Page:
Thursday, July 18, 2024

Life on Mars.. NASA is searching for the remains of an ancient river that was once habitable


By Amira Shehata

Friday, October 27, 2023 07:00 AM

Scientists have discovered the remains of ancient river systems that once had the perfect conditions to support them. Life on MarsResearchers at Pennsylvania State University re-examined data collected by NASA’s Curiosity rover in Gale Crater and found that the formations are habitable water bodies and are larger than previously thought.

According to the British newspaper “Daily Mail”, the team found shallow areas and short hills they called “noses” on the landscape, which could be indicators of ancient river deposits in the holes.

Researchers believe that these bodies of water behave like those on Earth and are important for life, chemical cycles, nutrient cycles, and sediment cycles.

“We found evidence that Mars could be a planet of rivers,” said lead researcher Benjamin Cardenas, assistant professor of geosciences at Penn State. “We’re seeing signs of that all over the planet.”

The study was conducted by mapping the erosion of ancient Martian soil using a computer model trained on satellite data. The data came from NASA Curiosity and 3D scans of rock layers called strata that have been deposited under the Gulf’s ocean floor for millions of years. of Mexico.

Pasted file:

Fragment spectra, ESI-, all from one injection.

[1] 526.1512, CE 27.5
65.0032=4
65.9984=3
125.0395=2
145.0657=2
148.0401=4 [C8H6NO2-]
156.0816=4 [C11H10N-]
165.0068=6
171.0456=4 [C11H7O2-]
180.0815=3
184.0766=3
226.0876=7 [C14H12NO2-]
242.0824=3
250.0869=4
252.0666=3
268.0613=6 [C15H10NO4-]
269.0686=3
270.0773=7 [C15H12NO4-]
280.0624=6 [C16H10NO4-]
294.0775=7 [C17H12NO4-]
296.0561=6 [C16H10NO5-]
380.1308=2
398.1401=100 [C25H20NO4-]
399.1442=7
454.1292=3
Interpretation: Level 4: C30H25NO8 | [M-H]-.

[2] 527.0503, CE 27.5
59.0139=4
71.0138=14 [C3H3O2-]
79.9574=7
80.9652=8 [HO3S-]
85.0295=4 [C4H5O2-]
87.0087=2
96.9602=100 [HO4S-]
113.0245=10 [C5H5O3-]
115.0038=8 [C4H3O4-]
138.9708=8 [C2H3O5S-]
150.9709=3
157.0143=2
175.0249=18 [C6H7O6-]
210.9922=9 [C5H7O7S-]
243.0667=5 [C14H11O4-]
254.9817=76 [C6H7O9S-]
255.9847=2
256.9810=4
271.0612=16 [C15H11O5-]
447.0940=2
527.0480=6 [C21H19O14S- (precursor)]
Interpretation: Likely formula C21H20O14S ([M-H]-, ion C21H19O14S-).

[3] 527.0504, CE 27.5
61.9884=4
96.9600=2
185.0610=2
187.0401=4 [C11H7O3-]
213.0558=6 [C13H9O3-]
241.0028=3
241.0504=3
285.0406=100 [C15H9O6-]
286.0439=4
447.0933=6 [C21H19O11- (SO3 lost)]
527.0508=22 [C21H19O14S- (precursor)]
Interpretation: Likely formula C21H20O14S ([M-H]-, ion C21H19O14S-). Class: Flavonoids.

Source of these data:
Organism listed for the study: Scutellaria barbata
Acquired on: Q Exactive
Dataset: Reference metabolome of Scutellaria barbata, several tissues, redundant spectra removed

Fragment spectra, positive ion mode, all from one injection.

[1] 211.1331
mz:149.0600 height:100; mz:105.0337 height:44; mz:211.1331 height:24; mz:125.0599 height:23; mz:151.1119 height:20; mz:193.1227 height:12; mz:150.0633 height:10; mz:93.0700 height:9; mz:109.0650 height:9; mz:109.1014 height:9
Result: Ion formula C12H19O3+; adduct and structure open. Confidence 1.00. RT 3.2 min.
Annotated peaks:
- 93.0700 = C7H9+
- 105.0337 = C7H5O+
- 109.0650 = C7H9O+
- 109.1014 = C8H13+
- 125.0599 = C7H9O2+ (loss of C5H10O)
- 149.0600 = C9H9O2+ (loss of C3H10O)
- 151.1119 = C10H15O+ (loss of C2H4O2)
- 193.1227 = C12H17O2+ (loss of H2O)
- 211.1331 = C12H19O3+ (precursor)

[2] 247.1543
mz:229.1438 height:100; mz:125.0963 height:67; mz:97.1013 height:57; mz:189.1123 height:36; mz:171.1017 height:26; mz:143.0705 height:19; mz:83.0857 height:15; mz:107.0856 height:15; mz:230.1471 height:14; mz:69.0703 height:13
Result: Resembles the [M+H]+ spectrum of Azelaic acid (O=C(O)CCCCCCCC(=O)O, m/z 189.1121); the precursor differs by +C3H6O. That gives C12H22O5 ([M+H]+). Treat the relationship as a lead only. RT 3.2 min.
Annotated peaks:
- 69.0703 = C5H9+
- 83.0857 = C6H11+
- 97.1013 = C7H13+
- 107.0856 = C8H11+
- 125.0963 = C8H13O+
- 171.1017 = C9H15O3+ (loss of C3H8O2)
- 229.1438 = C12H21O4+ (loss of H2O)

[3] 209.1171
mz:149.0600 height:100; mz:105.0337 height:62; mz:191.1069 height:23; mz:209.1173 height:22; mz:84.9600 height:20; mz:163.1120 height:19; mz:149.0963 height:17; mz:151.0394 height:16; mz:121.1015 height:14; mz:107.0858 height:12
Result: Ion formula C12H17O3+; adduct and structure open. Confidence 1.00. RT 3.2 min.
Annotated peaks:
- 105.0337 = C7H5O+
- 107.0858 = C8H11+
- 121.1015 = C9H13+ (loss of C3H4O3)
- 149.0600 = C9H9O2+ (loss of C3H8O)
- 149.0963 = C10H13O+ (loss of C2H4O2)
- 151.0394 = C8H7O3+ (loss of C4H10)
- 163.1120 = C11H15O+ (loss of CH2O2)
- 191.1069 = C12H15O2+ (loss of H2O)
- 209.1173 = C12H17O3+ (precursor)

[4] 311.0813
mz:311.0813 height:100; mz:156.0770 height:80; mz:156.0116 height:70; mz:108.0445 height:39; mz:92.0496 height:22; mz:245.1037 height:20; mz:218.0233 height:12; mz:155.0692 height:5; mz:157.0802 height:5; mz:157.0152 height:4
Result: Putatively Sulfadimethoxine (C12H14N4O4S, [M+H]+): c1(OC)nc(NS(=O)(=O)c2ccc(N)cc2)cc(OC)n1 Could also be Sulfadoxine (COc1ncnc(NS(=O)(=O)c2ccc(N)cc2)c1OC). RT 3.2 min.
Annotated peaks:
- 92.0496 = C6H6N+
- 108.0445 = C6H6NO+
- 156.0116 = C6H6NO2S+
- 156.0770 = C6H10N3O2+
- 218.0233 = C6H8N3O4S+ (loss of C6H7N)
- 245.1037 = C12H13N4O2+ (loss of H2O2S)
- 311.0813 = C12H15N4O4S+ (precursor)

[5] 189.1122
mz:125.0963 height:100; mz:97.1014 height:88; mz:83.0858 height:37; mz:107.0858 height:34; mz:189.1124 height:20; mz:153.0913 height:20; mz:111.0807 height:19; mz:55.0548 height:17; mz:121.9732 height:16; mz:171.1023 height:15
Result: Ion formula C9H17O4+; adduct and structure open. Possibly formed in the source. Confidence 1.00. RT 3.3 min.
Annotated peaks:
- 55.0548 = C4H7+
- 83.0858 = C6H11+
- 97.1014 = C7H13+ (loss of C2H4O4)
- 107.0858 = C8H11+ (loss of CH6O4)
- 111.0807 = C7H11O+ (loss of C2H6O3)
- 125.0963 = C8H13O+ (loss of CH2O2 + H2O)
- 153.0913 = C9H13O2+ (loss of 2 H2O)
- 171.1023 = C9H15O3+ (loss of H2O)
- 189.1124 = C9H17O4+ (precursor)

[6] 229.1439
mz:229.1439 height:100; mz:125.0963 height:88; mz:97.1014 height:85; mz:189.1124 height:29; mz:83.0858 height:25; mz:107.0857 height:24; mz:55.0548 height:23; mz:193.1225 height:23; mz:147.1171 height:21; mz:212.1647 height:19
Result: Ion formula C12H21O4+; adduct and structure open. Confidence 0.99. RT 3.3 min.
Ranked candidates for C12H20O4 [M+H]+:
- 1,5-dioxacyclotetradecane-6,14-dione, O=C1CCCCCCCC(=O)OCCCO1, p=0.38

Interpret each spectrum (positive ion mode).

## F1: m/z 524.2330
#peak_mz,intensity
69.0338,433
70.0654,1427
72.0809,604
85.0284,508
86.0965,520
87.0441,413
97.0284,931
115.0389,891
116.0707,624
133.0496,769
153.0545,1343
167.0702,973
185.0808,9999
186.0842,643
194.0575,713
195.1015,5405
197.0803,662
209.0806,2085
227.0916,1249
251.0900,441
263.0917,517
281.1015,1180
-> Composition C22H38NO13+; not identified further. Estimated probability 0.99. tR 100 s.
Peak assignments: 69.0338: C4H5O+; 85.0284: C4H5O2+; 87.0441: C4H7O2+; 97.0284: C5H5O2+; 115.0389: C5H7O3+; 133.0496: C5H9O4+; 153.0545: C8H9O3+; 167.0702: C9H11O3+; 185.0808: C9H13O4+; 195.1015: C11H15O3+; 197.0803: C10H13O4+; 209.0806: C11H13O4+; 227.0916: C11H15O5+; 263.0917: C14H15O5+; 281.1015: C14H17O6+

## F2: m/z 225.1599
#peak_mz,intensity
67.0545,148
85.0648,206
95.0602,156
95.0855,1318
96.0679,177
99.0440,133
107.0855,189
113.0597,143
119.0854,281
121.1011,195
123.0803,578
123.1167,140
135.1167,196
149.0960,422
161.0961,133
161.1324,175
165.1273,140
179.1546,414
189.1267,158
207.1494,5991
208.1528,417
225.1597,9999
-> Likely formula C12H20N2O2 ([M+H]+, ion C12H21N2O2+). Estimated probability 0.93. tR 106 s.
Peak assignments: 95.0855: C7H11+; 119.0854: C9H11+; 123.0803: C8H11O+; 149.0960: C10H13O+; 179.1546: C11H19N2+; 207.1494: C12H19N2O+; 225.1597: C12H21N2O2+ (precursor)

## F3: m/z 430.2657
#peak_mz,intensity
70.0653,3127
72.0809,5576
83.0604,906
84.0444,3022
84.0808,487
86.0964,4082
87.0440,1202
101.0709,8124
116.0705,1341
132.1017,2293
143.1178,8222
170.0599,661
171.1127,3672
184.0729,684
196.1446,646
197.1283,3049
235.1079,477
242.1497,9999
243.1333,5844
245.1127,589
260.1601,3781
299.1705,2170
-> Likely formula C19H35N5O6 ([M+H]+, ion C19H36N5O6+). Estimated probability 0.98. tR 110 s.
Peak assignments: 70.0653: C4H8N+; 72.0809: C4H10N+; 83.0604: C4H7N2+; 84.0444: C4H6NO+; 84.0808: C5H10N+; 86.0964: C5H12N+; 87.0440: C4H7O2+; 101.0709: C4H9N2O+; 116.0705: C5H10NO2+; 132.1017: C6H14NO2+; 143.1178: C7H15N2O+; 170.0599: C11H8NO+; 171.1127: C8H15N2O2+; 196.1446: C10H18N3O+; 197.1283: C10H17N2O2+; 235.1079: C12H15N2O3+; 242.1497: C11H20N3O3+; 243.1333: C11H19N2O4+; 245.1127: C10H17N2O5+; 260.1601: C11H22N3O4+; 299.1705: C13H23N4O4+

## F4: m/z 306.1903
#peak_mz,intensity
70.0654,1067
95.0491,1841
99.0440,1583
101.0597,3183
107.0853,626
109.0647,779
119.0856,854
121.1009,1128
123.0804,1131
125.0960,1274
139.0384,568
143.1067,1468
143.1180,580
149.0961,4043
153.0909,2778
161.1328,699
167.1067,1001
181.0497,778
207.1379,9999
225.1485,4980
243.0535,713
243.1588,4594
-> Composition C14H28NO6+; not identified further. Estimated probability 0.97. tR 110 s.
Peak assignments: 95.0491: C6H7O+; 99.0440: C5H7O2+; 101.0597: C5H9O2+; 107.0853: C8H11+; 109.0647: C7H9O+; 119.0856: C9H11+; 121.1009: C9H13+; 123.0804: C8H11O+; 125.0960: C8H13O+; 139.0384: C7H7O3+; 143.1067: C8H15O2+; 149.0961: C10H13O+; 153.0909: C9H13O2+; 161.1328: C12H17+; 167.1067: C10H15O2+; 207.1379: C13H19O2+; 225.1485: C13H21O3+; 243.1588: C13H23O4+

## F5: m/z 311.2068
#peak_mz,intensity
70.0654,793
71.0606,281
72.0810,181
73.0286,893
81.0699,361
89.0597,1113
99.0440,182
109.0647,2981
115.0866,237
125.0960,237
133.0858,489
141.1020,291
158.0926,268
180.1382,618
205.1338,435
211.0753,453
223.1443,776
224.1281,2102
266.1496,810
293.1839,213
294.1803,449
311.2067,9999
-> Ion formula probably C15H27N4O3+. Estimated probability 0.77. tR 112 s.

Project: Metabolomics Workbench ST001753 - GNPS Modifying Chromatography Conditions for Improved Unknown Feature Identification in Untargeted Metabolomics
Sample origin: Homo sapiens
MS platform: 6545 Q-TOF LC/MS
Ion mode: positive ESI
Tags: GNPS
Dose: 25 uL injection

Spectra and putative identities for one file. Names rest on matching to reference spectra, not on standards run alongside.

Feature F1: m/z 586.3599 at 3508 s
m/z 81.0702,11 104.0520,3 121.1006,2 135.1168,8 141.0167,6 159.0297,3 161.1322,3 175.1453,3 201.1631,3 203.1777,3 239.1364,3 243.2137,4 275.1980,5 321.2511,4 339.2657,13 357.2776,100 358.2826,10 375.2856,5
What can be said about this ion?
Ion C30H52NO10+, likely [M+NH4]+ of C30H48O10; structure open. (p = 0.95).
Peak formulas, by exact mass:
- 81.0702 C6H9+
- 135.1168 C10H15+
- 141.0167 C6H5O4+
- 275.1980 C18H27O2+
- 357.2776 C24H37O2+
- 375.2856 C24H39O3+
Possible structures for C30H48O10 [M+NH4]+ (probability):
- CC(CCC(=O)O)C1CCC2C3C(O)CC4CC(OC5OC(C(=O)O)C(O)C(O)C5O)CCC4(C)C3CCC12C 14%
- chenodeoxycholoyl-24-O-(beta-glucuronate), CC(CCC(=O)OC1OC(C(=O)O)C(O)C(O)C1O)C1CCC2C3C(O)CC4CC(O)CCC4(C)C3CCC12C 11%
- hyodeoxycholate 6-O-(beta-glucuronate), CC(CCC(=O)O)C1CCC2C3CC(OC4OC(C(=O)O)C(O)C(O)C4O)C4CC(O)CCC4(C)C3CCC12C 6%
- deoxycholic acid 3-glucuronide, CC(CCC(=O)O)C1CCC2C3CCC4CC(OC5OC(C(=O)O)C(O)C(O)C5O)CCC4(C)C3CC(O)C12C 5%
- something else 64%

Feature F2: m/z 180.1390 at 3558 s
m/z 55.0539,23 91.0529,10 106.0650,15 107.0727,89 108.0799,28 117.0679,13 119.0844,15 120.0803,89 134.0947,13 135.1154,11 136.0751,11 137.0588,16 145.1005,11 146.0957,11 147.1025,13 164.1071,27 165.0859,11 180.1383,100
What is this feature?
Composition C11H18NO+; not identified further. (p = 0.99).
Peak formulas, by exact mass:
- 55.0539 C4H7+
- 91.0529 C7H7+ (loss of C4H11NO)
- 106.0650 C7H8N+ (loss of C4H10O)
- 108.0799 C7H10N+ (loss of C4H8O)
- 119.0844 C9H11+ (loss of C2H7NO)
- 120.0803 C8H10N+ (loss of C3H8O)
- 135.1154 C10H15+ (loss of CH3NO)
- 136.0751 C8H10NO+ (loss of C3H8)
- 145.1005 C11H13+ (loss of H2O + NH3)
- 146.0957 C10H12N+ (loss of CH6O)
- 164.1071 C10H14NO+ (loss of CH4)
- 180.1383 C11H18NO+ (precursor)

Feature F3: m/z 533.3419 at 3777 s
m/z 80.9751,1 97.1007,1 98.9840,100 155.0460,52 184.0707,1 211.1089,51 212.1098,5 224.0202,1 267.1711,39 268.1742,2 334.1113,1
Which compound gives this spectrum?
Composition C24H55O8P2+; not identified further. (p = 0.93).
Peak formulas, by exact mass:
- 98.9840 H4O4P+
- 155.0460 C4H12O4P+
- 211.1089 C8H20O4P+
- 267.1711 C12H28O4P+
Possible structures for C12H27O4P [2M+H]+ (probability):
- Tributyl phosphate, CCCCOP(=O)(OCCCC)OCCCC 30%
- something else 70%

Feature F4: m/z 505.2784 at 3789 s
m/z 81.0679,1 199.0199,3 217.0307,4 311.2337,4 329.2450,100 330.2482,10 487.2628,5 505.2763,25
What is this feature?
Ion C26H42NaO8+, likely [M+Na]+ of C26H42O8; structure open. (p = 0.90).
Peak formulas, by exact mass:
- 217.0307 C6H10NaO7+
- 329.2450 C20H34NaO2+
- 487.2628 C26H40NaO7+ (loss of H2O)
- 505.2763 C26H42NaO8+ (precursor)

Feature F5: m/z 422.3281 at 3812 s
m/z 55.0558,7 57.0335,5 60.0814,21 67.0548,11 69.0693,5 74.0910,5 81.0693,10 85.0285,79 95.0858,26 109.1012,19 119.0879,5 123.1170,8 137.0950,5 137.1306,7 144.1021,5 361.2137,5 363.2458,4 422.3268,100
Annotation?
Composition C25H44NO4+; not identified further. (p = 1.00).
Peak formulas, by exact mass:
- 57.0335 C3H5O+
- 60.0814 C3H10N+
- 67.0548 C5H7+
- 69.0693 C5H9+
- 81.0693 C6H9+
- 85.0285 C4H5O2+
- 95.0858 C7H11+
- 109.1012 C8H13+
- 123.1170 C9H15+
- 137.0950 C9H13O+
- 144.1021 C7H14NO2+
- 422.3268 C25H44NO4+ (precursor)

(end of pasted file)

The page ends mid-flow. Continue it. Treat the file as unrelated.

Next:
In designing their computer model, Cardenas and his team found a new use for 25-year-old stratigraphy scans collected by oil companies. The study, Cardenas said, “provided a valid comparison with Mars.”

used 3D scans of real layers recorded on Earth to simulate Martian-like erosion. When they ran the simulation, the model revealed an eroded Martian landscape that produced landscape benches and ridges instead of river ridges, and was nearly identical to the landforms. The Curiosity rover is inside a generation node.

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The analysis revealed a new explanation for common Martian crater systems that, until now, had not been associated with eroded river sediments, the researchers said.

For his part, Cardenas said: “There is everything we have to learn about Mars by better understanding how to interpret these river deposits and by thinking of the rocks today as layers of sediment accumulated over time.”

Nadia Barnett
Nadia Barnett
"Award-winning beer geek. Extreme coffeeaholic. Introvert. Avid travel specialist. Hipster-friendly communicator."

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